From left to right: Incumbent president Abdel-Fattah El-Sisi; Abdel-Sanad Yamama, head of Egypt s oldest liberal party, the Wafd; Farid Zahran, head of the opposition Social Democratic Party; and Hazem Omar, head of the People s Republican Party.
From Sunday till Tuesday, about 67 million eligible voters inside Egypt will have the opportunity to choose their president for the next six years by casting their ballots at 11,631 sub-committees set up across 9,376 polling stations nationwide.
Eligible voters can inquire about their electoral committees and polling stations by entering their 14-digit national identification number on the NEA website.
The process will be supervised by 15,000 judges in the subcommittees and polling stations.
The election authority is scheduled to announce the final results on 18 December if no run-off is required.
Voting abroad was held from 1-3 December at 137 Egyptian embassies and consulates across 121 countries.
Students and teachers at 10,085 schools across the country that will be used as voting locations will get the three days off.
Local and international observers
On Wednesday, the NEA announced that it approved 24 embassies, 67 diplomats, and 220 international observers from 14 foreign organizations, along with 68 local organizations and 22,340 local observers from six local NGOs to observe the elections
Among the regional organizations are the African Union Commission (AUC) and the Common Market for Eastern and Southern Africa (COMESA) which are participating in a joint mission.
The mission is comprised of 70 observers including African Union-accredited ambassadors, members of African civil society organizations, African election officials and experts, and human rights specialists.
The mission will deploy to 16 of Egypt’s 25 governorates.
The Arabic Parliament, the legislative body of the League of Arab States, said it would send the largest delegation of observers in its history, although it did not reveal the exact number.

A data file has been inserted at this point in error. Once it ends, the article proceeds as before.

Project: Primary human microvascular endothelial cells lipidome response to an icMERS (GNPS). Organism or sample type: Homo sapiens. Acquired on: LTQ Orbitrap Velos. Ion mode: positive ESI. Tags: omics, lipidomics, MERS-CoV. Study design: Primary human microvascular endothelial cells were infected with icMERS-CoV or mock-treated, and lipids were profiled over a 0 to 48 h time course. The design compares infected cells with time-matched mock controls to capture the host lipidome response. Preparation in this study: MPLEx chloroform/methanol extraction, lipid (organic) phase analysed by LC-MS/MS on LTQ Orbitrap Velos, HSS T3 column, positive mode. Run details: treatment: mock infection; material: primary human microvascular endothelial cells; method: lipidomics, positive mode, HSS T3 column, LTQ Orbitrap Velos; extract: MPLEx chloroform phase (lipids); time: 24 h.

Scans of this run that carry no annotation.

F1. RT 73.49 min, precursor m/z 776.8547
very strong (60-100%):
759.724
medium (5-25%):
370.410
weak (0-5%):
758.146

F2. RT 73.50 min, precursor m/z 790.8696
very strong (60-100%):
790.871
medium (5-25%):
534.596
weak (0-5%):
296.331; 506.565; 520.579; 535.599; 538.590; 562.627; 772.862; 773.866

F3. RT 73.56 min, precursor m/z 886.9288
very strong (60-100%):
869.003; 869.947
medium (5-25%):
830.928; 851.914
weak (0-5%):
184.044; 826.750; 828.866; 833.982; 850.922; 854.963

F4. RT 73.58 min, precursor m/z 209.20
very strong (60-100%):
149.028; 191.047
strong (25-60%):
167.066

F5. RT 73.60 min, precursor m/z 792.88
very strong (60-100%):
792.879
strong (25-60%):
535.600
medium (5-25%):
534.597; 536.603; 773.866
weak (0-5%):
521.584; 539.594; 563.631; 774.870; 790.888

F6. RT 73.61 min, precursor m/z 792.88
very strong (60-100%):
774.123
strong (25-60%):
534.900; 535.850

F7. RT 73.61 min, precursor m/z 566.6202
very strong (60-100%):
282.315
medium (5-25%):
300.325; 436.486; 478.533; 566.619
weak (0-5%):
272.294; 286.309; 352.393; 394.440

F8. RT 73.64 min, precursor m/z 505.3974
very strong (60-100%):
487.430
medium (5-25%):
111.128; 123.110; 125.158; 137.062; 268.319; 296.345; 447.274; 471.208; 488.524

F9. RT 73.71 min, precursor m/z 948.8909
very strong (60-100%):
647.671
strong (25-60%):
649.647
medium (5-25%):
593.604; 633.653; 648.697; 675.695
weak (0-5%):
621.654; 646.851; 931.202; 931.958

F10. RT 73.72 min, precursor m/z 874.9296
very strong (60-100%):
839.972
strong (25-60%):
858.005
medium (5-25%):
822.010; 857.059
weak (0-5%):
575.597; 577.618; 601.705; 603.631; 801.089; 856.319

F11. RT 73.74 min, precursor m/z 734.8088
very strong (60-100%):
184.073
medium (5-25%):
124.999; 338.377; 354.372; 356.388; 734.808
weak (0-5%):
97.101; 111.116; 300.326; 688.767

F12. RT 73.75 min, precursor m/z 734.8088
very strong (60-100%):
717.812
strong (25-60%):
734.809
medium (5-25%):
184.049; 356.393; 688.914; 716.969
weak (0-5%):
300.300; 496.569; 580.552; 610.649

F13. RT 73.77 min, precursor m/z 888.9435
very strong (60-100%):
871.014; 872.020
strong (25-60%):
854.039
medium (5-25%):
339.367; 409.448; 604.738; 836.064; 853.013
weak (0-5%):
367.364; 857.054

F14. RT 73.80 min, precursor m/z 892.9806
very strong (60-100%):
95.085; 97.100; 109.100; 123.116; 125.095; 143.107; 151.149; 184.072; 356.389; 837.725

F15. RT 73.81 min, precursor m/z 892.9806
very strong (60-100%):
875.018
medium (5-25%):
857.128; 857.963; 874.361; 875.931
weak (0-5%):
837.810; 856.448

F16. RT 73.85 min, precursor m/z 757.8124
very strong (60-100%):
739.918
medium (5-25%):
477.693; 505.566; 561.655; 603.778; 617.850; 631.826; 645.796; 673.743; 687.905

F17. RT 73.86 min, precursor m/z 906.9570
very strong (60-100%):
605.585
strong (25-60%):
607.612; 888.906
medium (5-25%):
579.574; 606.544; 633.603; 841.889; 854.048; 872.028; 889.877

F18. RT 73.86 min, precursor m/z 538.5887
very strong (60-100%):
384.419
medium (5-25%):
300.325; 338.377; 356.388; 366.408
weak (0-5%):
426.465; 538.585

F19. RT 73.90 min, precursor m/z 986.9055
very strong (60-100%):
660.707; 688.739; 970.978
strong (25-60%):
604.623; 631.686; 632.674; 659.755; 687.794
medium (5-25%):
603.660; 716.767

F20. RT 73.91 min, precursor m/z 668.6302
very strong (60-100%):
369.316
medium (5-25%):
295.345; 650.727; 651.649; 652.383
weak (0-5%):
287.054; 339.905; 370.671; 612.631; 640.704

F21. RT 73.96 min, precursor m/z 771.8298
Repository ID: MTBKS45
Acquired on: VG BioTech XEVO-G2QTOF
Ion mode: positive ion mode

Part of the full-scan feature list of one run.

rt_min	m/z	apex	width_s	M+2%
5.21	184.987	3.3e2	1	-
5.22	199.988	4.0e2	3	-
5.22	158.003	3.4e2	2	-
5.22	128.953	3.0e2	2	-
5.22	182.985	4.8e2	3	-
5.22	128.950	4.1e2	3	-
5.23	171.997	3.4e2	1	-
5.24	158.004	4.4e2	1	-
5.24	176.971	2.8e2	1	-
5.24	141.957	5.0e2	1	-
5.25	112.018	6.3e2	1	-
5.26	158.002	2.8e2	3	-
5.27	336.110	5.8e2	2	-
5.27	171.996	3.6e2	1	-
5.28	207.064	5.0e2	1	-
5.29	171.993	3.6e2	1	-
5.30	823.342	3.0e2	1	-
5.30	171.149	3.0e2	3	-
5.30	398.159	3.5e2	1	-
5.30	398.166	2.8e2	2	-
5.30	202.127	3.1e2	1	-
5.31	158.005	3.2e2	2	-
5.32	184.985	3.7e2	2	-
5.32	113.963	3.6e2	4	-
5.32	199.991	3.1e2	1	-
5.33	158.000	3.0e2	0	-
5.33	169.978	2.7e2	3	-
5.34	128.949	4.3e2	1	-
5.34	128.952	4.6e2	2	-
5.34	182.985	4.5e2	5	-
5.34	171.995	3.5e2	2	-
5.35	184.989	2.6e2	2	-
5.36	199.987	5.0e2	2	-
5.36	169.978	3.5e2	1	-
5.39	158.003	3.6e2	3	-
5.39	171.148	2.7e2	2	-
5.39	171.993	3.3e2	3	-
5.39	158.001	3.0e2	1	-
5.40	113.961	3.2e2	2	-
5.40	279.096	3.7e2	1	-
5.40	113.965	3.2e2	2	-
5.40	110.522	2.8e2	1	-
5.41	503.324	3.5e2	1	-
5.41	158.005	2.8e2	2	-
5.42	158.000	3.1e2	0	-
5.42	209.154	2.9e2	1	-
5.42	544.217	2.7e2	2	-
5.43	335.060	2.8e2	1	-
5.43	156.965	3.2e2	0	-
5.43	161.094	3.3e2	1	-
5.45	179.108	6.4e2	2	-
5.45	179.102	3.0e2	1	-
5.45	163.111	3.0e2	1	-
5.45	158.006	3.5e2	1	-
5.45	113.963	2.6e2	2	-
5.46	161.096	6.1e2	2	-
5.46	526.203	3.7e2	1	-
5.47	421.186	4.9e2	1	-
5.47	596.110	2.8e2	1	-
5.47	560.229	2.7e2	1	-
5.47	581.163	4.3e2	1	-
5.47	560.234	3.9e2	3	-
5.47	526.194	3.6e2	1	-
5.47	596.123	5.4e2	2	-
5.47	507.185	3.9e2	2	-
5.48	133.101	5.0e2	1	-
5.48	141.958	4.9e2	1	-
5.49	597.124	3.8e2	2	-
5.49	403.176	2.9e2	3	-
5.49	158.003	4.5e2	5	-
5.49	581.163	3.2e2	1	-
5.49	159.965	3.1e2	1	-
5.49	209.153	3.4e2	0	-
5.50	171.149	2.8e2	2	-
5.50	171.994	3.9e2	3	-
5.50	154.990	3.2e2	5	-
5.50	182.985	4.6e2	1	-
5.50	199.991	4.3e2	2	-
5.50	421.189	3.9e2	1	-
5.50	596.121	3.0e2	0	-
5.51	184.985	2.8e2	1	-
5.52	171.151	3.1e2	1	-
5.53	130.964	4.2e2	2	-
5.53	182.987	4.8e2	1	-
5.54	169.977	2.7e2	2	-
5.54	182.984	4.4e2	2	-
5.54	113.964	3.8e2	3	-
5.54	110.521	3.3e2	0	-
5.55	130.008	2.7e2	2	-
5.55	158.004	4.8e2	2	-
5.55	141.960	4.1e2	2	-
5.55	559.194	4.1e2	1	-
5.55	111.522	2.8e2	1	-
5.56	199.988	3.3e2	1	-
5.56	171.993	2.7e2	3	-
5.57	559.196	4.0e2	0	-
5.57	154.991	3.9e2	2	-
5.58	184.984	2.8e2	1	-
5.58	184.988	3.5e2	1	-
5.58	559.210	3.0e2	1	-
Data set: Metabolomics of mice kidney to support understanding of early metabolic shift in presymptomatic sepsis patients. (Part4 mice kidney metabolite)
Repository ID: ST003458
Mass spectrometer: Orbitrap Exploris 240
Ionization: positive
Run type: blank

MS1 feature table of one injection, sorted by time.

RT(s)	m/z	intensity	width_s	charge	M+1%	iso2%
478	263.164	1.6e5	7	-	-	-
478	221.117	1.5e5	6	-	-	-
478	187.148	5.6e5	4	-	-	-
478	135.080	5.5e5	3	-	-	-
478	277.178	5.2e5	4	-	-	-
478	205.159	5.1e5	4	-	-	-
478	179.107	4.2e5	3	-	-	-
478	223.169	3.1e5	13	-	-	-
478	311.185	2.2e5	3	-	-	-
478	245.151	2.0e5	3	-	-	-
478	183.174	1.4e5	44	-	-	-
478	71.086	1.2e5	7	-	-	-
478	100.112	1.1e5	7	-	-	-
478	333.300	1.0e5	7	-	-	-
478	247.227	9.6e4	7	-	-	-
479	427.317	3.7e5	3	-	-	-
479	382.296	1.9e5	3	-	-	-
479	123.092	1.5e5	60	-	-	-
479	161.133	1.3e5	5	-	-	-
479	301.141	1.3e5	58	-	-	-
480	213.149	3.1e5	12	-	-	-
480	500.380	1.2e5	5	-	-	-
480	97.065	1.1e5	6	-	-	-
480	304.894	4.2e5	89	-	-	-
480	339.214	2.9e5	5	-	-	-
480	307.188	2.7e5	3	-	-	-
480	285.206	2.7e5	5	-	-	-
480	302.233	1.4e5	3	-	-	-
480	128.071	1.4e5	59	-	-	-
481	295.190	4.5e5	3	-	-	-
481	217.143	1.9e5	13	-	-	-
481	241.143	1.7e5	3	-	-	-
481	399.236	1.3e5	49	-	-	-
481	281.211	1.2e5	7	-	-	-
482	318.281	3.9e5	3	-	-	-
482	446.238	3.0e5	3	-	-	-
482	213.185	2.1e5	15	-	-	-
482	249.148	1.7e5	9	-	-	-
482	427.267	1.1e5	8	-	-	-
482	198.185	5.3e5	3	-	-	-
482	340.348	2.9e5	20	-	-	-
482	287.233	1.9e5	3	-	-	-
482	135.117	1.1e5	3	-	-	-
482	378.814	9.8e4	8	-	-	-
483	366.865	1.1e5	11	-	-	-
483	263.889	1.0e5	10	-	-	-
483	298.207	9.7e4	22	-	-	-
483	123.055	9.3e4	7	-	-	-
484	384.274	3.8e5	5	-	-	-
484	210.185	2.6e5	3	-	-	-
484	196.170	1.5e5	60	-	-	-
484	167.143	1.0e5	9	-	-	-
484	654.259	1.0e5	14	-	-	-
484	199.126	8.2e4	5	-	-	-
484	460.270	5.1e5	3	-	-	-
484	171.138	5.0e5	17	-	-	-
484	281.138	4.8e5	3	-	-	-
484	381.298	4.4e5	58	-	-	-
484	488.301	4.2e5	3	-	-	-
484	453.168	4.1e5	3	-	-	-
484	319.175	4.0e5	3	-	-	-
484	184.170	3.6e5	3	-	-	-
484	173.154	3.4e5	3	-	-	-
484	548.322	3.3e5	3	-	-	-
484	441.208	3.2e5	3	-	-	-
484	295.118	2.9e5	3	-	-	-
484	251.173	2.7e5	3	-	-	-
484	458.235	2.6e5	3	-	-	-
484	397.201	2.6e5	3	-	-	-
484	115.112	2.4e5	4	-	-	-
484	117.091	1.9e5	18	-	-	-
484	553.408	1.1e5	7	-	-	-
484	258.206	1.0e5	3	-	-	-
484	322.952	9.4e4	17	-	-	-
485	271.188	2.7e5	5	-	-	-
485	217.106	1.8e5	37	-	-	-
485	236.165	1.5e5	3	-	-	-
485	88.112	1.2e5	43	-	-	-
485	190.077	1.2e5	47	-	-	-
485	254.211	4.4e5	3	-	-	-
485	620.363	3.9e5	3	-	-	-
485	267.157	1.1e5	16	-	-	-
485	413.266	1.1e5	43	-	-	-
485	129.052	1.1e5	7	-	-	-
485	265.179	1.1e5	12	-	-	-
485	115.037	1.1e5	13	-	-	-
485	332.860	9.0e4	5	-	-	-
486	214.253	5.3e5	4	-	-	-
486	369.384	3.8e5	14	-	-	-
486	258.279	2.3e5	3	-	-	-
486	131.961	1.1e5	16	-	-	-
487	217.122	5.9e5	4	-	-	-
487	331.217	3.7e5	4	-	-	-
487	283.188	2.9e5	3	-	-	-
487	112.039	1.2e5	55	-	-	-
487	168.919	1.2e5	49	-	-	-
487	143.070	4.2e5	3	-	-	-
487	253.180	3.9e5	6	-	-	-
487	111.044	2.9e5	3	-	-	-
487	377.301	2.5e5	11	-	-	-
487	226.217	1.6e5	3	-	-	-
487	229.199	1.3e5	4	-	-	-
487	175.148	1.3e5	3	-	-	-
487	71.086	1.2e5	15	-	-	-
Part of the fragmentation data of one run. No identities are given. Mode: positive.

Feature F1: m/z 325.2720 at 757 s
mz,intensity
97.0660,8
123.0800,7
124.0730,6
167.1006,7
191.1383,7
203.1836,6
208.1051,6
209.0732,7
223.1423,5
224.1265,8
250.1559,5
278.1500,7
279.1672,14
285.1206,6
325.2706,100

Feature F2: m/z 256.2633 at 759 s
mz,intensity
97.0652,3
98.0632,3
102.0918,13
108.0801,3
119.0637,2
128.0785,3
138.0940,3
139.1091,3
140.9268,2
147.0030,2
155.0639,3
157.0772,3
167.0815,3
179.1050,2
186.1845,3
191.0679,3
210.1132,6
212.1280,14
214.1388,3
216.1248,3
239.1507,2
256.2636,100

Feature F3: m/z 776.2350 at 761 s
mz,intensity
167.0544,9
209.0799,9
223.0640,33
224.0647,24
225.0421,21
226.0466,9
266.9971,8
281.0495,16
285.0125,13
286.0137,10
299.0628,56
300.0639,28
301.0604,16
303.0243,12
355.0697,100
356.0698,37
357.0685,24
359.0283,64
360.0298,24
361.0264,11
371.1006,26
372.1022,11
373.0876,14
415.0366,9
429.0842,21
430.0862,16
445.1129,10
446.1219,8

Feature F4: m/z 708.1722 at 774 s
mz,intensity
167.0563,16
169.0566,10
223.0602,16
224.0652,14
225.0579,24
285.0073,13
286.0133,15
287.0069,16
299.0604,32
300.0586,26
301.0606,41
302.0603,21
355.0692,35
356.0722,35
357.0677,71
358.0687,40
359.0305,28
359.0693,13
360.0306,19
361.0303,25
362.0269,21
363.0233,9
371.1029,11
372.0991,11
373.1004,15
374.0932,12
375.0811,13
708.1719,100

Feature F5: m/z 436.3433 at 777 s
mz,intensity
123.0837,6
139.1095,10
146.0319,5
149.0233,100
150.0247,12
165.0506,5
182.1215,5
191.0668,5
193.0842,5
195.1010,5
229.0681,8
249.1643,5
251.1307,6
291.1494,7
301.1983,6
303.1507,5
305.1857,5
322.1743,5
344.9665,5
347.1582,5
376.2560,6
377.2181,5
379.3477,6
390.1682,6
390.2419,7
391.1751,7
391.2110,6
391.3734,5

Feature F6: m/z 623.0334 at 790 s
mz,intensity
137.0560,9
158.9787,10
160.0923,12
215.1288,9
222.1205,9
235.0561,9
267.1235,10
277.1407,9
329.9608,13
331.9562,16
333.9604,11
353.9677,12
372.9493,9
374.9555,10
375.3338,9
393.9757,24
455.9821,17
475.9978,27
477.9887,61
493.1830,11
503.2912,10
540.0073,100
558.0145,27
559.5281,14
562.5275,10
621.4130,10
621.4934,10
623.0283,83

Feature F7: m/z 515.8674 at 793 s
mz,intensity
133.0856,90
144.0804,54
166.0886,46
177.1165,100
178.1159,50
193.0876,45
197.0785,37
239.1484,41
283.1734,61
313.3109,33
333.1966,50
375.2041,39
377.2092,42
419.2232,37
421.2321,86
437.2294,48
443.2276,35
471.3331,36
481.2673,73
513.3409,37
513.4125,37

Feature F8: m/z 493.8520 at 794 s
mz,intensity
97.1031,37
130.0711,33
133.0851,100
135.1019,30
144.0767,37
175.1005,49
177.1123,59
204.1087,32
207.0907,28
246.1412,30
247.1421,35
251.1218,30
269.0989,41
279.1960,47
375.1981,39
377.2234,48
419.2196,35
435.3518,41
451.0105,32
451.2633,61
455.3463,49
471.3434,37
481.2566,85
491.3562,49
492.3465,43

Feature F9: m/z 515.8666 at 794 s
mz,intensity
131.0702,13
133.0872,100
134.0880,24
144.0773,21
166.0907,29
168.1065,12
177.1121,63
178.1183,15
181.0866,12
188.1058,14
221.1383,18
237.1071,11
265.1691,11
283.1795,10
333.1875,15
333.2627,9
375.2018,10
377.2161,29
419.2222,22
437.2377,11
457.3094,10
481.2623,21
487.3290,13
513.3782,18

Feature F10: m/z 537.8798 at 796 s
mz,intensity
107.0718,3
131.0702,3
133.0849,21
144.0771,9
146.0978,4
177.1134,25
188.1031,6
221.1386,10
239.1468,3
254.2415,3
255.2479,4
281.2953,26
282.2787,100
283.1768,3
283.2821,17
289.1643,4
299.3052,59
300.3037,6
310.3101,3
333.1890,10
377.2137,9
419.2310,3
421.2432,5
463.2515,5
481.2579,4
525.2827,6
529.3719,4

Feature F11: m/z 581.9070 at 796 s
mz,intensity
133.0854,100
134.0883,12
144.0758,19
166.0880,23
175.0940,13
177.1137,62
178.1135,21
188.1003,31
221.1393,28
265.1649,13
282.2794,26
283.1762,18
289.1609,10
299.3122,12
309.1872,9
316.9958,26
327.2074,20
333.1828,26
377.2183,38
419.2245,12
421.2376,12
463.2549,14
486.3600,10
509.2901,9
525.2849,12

Locally, several Egyptian NGOs will observe the elections, including the Egyptian Organization for Human Rights (EOHR), which announced that it will deploy its 188 accredited observers across the country.
The NEA has also approved 4,218 media observers – representing a wide range of agencies, newspapers, channels, and media outlets – to cover the elections.
Four candidates are vying for the presidency, with current president Abdel-Fattah El-Sisi considered the frontrunner.
El-Sisi announced his intention to run for a third term on 2 October, “heeding the call of Egyptians once again, and I am determined to run for president,” backed by over 1.1 million endorsements from citizens and 424 from MPs.
In 2019, Egypt passed constitutional amendments extending presidential term limits from four to six years.
The current president was first elected in 2014 in a landslide victory with 96.91 percent of the votes against renowned Nasserite and opposition figure Hamdeen Sabbahi.
In 2018, he secured another landslide victory with 97 percent of the votes against the less-known Ghad Party Leader Moussa Mostafa Moussa.
This time, El-Sisi is running against three rivals rather than just one.
The other three candidates are Farid Zahran, the leftist opposition Social Democratic Party leader and candidate with the sun as his electoral symbol.
Other contenders are Abdel-Sanad Yamama, representing the Wafd party with the palm tree as his electoral symbol; and Hazem Omar, the candidate from the People's Republican Party with the ladder as his symbol.
In this race, El-Sisi maintained the star as an electoral symbol just like in the presidential elections of 2014 and 2018.